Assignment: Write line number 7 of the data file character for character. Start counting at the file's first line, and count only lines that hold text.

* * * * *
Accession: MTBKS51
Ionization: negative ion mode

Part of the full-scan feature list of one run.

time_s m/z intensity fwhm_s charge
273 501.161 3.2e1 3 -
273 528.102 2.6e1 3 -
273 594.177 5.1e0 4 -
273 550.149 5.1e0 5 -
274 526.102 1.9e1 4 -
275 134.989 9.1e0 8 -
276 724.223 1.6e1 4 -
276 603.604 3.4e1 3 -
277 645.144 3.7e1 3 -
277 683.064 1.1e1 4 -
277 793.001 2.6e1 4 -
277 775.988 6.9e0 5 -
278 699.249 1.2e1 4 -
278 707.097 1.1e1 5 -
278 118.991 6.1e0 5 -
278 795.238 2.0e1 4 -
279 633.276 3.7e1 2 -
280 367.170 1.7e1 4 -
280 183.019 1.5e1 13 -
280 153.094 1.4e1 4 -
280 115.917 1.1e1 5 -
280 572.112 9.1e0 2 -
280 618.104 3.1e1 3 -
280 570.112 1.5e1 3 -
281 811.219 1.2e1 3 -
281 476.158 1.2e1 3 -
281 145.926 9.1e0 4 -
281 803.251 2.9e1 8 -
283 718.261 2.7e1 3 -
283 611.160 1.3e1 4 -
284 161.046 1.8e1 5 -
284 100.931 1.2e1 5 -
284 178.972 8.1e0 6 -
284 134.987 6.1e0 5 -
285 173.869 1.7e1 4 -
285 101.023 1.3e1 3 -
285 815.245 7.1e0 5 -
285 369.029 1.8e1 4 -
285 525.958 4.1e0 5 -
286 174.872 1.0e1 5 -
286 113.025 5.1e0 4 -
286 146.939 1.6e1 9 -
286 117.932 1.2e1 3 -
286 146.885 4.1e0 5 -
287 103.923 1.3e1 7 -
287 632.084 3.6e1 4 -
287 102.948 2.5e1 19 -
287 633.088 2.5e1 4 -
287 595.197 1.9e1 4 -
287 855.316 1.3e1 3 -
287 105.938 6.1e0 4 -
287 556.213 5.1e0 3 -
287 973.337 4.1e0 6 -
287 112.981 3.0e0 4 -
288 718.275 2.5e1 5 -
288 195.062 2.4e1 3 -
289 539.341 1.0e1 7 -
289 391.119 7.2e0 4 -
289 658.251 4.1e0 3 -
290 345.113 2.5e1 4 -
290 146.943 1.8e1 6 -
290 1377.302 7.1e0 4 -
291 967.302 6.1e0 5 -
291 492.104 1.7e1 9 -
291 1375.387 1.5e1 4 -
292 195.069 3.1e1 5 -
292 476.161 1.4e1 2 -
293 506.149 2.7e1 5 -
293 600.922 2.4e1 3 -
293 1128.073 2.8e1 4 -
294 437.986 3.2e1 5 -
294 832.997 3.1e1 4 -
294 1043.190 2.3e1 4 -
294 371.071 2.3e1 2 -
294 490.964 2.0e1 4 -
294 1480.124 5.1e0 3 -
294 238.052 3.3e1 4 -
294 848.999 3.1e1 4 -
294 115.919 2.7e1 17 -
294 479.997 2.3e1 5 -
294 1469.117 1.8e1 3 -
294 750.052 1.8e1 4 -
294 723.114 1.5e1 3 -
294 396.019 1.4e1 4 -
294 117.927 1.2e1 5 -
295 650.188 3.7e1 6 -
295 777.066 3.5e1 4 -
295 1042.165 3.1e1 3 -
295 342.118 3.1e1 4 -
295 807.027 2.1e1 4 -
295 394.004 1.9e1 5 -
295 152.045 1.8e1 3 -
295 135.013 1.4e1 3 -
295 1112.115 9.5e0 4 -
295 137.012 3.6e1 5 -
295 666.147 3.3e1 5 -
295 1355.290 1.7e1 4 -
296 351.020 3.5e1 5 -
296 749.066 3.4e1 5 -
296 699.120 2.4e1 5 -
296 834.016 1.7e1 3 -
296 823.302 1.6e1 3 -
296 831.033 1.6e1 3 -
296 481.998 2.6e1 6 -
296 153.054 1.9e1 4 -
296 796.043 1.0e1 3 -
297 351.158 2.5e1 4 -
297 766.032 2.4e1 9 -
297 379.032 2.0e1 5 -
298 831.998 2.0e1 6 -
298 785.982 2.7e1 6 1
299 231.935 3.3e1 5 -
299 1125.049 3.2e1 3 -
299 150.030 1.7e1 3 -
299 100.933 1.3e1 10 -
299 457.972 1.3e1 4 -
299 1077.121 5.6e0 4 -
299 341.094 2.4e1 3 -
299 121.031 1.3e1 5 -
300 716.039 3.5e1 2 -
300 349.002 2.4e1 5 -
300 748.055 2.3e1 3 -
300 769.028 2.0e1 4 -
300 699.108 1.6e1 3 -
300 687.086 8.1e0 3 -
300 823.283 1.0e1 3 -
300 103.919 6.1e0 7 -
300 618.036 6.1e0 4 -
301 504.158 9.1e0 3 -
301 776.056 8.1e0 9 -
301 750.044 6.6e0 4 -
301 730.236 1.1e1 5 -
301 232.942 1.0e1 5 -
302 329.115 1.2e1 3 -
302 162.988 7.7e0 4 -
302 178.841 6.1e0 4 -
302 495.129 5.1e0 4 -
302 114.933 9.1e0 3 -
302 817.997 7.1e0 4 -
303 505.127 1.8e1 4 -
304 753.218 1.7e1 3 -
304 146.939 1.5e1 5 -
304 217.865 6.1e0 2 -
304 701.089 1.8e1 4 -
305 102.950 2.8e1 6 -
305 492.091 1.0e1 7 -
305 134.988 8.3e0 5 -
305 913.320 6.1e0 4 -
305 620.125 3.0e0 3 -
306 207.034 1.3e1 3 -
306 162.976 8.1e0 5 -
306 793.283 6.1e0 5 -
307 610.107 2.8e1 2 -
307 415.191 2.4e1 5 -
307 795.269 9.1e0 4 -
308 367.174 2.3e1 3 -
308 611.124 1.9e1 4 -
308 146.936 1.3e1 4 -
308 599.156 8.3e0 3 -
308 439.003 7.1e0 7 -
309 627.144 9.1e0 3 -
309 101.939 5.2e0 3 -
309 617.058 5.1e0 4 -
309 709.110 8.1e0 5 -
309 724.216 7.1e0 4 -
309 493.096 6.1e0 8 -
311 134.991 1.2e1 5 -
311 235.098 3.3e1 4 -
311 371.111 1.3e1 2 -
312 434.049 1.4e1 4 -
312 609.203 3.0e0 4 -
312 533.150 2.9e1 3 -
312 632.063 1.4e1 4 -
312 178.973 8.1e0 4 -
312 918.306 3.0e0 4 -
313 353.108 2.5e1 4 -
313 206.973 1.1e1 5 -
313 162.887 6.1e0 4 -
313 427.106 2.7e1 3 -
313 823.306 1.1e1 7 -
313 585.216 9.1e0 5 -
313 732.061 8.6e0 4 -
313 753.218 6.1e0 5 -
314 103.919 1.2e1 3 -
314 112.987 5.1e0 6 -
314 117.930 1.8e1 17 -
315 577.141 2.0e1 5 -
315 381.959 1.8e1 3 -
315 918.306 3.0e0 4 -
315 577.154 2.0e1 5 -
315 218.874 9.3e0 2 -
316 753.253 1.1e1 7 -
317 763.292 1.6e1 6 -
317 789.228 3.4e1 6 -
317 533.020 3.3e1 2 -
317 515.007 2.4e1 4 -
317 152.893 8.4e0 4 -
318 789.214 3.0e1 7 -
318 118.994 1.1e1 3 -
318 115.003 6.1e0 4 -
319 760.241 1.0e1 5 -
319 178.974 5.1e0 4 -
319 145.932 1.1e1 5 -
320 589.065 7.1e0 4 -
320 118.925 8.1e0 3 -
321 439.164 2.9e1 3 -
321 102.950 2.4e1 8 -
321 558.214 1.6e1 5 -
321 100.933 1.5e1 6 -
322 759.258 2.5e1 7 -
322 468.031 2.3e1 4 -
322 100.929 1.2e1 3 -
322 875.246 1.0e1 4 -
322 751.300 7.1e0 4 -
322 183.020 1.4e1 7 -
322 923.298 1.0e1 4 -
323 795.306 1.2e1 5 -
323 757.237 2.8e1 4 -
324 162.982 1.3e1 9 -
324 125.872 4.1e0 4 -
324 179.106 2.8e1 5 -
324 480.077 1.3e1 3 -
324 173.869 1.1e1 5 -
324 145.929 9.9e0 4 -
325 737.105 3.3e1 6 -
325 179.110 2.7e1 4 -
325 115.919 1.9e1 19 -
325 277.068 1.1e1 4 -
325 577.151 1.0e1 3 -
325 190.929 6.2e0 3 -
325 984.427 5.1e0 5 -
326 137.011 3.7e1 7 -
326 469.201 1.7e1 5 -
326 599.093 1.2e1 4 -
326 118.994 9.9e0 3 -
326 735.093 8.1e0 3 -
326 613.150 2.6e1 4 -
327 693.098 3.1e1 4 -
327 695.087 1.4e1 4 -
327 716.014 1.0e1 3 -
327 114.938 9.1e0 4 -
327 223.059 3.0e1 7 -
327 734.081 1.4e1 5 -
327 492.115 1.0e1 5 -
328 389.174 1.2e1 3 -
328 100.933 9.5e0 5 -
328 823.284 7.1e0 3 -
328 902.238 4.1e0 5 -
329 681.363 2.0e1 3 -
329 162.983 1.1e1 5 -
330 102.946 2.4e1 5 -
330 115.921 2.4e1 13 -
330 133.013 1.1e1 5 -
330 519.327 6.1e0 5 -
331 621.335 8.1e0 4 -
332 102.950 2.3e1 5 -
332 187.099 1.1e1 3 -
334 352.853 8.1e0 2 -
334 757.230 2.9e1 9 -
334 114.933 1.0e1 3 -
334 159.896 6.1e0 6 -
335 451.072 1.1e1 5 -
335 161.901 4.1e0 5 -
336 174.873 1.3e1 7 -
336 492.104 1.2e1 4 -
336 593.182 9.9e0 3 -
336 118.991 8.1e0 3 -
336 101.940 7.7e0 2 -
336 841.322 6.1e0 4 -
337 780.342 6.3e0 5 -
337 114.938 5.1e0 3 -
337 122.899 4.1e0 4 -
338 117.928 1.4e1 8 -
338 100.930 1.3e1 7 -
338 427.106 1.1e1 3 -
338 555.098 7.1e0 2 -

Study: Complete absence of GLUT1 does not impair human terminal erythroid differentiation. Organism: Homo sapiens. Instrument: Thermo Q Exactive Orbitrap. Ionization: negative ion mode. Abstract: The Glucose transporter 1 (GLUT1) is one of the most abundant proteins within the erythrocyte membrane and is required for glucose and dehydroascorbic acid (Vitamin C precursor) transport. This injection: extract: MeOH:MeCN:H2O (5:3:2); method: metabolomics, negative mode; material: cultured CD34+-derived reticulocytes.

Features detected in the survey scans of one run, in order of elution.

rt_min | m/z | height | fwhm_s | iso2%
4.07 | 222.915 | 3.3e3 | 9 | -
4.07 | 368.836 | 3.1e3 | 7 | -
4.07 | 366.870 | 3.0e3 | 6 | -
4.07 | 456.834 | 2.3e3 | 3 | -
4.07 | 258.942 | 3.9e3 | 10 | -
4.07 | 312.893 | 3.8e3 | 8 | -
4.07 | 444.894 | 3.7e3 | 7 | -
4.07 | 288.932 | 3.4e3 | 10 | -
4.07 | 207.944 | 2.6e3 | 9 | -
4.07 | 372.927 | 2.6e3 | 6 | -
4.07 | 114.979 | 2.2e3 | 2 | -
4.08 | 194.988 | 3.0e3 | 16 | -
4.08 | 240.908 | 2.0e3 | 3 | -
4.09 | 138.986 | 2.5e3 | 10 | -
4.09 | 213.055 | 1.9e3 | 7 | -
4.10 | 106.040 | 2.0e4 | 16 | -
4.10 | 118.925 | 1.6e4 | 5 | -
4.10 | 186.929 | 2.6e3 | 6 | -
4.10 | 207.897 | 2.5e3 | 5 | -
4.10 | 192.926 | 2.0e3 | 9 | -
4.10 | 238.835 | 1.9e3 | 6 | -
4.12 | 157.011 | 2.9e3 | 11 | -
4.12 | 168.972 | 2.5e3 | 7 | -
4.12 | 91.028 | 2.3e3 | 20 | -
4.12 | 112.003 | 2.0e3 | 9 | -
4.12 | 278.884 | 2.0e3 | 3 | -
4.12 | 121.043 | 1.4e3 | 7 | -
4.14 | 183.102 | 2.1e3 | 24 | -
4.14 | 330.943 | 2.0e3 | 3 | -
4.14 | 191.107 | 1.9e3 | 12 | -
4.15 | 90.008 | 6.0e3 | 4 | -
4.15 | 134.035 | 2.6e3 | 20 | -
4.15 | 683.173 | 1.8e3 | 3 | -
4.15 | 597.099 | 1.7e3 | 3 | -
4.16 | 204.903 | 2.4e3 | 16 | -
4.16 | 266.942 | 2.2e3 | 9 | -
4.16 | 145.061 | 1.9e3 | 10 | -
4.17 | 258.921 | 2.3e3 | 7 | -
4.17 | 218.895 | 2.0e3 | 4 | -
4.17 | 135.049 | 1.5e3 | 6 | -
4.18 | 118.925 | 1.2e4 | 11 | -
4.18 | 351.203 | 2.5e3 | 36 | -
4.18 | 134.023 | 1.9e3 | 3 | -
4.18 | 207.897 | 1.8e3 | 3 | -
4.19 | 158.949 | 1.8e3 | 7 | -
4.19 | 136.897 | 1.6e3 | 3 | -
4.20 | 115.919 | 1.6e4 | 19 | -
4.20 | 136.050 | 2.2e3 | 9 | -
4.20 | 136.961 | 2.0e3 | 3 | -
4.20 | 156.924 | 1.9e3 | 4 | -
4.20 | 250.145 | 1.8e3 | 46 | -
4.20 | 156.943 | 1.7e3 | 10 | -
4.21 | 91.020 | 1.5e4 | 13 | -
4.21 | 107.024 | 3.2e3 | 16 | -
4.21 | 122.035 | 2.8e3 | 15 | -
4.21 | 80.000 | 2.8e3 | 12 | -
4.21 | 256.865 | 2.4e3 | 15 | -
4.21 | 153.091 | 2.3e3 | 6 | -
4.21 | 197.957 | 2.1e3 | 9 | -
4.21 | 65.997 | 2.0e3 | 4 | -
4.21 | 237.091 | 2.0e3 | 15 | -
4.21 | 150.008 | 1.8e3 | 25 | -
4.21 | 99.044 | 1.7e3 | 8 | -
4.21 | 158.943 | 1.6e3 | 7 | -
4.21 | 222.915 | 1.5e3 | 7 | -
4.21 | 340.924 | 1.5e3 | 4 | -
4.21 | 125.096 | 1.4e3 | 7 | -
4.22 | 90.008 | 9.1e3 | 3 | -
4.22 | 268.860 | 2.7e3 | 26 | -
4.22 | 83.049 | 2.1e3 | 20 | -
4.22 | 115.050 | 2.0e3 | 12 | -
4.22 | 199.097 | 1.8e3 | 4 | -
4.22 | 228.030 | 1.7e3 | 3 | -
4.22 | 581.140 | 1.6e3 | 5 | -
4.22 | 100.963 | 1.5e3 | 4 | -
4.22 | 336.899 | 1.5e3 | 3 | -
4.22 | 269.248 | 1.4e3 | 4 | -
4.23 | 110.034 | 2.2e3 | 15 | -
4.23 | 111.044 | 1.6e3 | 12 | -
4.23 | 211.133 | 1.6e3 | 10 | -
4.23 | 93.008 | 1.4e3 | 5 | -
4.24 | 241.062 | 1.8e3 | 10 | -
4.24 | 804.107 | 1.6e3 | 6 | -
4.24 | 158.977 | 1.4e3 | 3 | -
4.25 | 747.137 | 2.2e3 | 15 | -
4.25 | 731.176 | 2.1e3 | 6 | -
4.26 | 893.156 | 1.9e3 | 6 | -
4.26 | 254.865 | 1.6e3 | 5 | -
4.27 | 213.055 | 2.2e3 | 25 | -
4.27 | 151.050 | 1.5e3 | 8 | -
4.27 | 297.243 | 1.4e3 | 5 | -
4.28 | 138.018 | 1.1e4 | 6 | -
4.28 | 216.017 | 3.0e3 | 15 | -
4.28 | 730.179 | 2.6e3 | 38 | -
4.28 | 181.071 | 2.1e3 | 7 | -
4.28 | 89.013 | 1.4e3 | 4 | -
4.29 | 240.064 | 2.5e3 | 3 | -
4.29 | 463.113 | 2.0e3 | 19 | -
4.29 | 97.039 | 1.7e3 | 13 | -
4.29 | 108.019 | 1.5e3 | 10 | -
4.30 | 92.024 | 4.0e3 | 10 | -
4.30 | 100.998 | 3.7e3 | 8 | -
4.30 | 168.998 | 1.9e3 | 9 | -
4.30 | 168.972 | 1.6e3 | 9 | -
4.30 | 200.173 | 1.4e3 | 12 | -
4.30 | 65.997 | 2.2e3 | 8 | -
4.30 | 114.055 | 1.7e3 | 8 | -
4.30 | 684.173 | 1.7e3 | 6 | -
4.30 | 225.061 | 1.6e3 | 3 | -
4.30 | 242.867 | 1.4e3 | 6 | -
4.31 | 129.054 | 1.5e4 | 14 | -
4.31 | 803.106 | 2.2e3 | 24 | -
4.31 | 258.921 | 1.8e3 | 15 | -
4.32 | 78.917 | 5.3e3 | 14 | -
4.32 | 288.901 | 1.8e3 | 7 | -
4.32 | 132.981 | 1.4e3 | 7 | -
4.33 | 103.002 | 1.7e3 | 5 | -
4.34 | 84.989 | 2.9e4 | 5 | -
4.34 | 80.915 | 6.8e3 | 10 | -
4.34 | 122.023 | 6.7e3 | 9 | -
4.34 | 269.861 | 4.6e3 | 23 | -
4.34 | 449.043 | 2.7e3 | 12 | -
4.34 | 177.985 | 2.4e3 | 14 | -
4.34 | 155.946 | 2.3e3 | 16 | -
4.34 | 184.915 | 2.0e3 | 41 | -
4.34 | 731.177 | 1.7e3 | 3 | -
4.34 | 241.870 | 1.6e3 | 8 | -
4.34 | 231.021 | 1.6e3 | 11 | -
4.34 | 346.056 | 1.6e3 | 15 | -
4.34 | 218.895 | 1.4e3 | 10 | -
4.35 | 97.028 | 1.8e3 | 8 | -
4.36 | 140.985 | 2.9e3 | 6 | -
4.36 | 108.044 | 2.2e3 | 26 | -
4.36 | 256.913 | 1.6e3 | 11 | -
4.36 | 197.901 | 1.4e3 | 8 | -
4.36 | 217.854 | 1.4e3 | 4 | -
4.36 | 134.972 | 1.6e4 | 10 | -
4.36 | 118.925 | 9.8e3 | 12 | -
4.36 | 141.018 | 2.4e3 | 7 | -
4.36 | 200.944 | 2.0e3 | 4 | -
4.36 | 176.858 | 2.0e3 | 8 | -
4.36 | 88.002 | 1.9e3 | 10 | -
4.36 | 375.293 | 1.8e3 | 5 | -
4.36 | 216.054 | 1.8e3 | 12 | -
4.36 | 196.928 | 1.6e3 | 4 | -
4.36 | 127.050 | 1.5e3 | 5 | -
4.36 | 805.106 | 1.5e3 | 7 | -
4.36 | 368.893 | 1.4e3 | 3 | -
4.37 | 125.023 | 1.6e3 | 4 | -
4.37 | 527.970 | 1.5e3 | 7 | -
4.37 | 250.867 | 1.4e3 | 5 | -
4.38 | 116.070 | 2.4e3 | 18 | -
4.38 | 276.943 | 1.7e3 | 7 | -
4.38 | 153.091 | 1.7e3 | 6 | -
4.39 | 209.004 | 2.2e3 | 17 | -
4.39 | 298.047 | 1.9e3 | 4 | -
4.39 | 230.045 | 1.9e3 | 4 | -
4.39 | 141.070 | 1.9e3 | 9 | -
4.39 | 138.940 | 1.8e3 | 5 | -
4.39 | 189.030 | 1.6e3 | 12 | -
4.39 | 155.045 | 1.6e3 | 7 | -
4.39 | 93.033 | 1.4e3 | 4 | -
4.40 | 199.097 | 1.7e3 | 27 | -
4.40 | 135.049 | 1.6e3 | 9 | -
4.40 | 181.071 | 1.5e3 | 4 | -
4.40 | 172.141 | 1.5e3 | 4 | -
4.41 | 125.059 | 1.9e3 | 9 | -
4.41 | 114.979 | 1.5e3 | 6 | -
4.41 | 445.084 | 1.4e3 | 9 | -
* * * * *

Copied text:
273 594.177 5.1e0 4 -